English heritage is set to oppose all skyscrapers in historically sensitive areas, regardless of their design quality.
The warning will be included in a national consultation document to be published by EH and the Commission for Architecture and the Built Environment next Tuesday.

The document, called Guidance on Tall Buildings and written in response to the rash of skyscraper proposals around the country, will also call on planners to refer all proposals to both organisations.

The news will come as a blow to London mayor Ken Livingstone, who wants tall, iconic buildings clustered in the City of London and around the capital's parks.

It will also be seen as a retreat from the policy EH briefly followed under former chief executive Sir Jocelyn Stevens, when the organisation backed Lord Foster's "erotic gherkin" tower in the City of London. EH cited the tower's design as the deciding factor in lending its support.

The guidance is expected to say that EH will refuse skyscrapers planning permission if they damage or detract from conservation areas, historic parks, rivers or important views. Location will be EH's single most important consideration when assessing towers. Developers will not be able to circumvent the rule by appointing top architects.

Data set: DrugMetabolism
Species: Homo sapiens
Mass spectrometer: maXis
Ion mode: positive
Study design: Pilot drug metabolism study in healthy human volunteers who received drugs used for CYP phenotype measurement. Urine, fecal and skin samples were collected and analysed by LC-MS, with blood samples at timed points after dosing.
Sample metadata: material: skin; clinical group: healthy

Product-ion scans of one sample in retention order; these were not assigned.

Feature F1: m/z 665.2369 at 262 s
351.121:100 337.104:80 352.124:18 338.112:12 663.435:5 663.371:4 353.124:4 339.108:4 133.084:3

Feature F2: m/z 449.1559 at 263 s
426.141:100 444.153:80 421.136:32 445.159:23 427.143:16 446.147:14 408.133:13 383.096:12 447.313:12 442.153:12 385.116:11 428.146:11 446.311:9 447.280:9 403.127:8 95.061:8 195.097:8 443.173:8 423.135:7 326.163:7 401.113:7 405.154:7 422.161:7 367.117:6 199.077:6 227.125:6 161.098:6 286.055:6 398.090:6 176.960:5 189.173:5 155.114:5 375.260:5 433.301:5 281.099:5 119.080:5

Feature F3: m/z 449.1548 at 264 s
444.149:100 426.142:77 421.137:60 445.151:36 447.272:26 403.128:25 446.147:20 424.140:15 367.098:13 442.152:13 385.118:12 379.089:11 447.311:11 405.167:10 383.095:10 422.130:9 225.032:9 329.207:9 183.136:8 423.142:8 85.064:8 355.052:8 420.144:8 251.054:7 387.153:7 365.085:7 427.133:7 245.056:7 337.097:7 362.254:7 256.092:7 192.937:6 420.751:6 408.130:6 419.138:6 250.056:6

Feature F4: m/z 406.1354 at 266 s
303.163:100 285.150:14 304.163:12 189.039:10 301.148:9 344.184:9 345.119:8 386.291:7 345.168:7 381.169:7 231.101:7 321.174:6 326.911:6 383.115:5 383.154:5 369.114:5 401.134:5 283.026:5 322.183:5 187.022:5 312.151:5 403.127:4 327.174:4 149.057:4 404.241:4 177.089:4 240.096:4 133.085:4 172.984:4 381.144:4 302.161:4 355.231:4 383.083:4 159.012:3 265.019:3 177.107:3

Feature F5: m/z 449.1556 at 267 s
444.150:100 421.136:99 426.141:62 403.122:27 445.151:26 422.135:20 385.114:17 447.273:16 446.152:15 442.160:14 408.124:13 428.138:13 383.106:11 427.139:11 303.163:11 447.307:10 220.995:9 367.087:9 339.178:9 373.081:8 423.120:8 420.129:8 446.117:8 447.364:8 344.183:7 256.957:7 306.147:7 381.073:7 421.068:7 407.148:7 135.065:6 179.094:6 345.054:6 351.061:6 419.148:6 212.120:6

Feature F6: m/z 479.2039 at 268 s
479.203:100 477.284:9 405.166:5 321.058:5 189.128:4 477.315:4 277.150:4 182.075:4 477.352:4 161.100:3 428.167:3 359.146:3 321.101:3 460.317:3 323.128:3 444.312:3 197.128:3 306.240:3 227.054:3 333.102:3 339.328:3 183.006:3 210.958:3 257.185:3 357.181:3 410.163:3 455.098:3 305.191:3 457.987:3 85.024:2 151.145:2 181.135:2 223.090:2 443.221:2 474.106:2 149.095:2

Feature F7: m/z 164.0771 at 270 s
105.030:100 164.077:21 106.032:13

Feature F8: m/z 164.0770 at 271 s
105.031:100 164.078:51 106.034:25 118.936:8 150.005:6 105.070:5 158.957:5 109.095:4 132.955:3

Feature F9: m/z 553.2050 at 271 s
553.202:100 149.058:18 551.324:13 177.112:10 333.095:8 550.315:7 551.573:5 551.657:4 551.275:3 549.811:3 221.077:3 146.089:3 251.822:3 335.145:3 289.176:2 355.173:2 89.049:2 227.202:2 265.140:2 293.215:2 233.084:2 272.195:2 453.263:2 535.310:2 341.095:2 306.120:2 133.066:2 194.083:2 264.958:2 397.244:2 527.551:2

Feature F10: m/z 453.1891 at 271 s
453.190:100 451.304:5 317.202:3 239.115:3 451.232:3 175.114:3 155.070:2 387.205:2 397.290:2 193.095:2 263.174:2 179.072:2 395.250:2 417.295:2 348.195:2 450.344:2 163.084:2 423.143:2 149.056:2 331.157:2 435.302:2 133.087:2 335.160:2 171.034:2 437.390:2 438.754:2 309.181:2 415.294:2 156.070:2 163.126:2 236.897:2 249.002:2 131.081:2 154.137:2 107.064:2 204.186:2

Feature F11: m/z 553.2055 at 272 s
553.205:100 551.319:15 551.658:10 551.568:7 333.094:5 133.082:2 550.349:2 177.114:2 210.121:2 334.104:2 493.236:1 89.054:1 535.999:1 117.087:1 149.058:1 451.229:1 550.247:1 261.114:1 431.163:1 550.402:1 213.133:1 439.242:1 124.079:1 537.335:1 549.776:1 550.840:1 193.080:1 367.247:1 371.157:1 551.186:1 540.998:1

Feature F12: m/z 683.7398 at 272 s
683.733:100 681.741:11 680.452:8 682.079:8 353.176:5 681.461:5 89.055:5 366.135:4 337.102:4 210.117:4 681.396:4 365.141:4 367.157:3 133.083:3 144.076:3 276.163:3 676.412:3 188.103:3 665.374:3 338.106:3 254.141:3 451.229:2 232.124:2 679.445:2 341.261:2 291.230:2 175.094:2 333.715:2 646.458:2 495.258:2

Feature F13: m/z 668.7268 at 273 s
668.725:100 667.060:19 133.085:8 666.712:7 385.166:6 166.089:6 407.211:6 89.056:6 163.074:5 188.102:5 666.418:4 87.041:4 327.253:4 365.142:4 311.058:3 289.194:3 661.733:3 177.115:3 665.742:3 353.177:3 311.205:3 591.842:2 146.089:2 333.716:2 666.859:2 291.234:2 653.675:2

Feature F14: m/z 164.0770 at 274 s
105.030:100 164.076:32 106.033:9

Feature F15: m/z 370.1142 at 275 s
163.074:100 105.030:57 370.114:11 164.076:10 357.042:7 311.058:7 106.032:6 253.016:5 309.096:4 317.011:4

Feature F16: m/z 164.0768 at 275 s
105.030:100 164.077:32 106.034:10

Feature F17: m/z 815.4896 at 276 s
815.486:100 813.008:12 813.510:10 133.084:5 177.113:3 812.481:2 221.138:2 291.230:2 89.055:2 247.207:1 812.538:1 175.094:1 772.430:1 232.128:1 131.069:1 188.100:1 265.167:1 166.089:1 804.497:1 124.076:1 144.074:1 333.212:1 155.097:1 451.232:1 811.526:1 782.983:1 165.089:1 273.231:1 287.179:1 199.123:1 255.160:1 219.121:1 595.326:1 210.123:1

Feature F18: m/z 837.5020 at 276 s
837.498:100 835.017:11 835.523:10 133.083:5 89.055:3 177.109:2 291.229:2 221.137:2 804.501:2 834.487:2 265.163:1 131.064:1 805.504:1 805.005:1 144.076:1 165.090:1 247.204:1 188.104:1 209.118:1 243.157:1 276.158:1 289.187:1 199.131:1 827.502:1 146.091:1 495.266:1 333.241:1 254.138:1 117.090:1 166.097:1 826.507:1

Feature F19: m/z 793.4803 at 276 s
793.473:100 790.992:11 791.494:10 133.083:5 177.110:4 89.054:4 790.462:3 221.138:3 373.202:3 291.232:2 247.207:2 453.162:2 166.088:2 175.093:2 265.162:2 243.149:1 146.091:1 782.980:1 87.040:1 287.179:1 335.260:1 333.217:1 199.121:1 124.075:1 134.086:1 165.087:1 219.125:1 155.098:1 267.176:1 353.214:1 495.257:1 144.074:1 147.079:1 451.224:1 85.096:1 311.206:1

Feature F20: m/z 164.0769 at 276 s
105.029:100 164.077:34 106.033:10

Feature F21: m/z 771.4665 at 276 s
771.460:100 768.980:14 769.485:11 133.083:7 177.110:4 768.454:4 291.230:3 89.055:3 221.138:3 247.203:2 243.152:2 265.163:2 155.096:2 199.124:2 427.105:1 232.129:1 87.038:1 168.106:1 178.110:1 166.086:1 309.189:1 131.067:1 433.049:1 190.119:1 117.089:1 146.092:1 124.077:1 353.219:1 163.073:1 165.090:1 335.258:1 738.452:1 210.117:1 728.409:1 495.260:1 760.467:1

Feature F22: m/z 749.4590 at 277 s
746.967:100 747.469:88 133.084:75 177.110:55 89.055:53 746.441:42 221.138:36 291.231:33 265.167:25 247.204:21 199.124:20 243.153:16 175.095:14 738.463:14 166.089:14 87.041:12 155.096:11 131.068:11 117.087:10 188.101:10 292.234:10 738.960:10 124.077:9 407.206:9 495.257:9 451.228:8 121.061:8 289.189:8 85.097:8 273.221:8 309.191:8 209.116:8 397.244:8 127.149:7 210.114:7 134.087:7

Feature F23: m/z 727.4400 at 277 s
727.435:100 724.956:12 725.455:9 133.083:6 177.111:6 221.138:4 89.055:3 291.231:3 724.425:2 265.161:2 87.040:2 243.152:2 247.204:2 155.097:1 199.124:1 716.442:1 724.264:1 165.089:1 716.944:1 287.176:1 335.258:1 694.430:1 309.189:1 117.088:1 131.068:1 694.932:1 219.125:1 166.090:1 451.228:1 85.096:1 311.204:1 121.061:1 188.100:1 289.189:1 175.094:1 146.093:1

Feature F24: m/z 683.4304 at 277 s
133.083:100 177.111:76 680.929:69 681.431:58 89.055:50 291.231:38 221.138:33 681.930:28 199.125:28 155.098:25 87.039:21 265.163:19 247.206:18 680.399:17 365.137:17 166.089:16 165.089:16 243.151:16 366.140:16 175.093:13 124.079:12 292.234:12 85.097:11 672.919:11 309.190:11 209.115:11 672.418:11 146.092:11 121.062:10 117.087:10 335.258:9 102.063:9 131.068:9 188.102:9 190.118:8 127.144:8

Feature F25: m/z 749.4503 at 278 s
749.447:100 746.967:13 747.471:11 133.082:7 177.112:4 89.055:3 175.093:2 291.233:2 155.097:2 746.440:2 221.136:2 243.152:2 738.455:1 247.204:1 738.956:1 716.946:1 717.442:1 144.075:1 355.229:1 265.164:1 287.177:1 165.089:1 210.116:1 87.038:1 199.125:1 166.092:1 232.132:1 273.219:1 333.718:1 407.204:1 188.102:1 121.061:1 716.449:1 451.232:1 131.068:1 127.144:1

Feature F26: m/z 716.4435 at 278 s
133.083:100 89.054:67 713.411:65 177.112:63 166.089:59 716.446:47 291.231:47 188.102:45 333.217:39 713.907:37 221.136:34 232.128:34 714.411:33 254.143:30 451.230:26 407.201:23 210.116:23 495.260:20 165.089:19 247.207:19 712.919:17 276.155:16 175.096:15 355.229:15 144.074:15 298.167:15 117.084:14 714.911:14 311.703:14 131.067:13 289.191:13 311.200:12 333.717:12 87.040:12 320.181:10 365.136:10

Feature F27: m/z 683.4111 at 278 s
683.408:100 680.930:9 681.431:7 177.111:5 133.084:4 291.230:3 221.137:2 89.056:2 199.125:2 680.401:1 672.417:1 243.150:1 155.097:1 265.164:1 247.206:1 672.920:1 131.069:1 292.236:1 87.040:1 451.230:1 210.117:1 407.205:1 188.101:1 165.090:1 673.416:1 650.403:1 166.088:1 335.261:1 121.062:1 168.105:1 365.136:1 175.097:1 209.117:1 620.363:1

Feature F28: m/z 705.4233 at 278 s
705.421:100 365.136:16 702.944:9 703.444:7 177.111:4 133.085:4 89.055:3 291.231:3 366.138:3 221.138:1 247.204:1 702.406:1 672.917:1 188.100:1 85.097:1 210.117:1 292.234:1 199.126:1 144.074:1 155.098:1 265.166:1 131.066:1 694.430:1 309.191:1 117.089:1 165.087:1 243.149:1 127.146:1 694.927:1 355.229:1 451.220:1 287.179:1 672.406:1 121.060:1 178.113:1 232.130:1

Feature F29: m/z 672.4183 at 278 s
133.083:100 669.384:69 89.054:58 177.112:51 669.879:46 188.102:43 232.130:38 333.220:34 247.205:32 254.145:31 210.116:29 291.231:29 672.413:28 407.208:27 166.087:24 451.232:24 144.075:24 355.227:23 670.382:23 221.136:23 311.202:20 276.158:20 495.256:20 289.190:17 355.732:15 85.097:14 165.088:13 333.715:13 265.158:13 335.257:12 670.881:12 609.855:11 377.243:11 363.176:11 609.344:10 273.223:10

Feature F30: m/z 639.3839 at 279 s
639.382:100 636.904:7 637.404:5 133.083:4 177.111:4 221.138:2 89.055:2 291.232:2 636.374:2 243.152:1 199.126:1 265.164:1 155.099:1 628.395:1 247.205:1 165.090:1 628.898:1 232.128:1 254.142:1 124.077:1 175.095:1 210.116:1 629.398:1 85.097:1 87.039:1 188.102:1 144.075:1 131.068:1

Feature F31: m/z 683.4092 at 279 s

The call for developers and local authorities to refer proposals to both organisations is set to be backed by the DETR, which is expected to write to planning authorities soon urging them to act accordingly.

This week, EH chief executive Sir Neil Cossons hit back strongly at Livingstone after the mayor claimed that the conservation body was undermining London's prosperity by blocking tower proposals.

In an exclusive interview with Building, Cossons described plans to build towers in the City of London as crass. He accused Livingstone of being too influenced by City businesses and planners. "Ken has a job to reconcile the unfettered interests of business with London as a city in which people can live and enjoy themselves," Cossons said.

He argued that the City skyline could be improved by demolishing some towers. He said: "If some of these buildings cease to be worth having we should make every effort to get them down."

EH and Livingstone's Greater London Authority are working together on a second document, to be published later this month, which will propose suitable sites for towers.

In the tall buildings guidance, CABE is expected to set out its arguments against so-called Trojan horse architecture, in which developers dilute the quality of their proposals once they have secured planning permission. CABE will seek guarantees of architectural quality before recommending approval.

Developers will also be expected to open substantial parts of tall buildings to the public.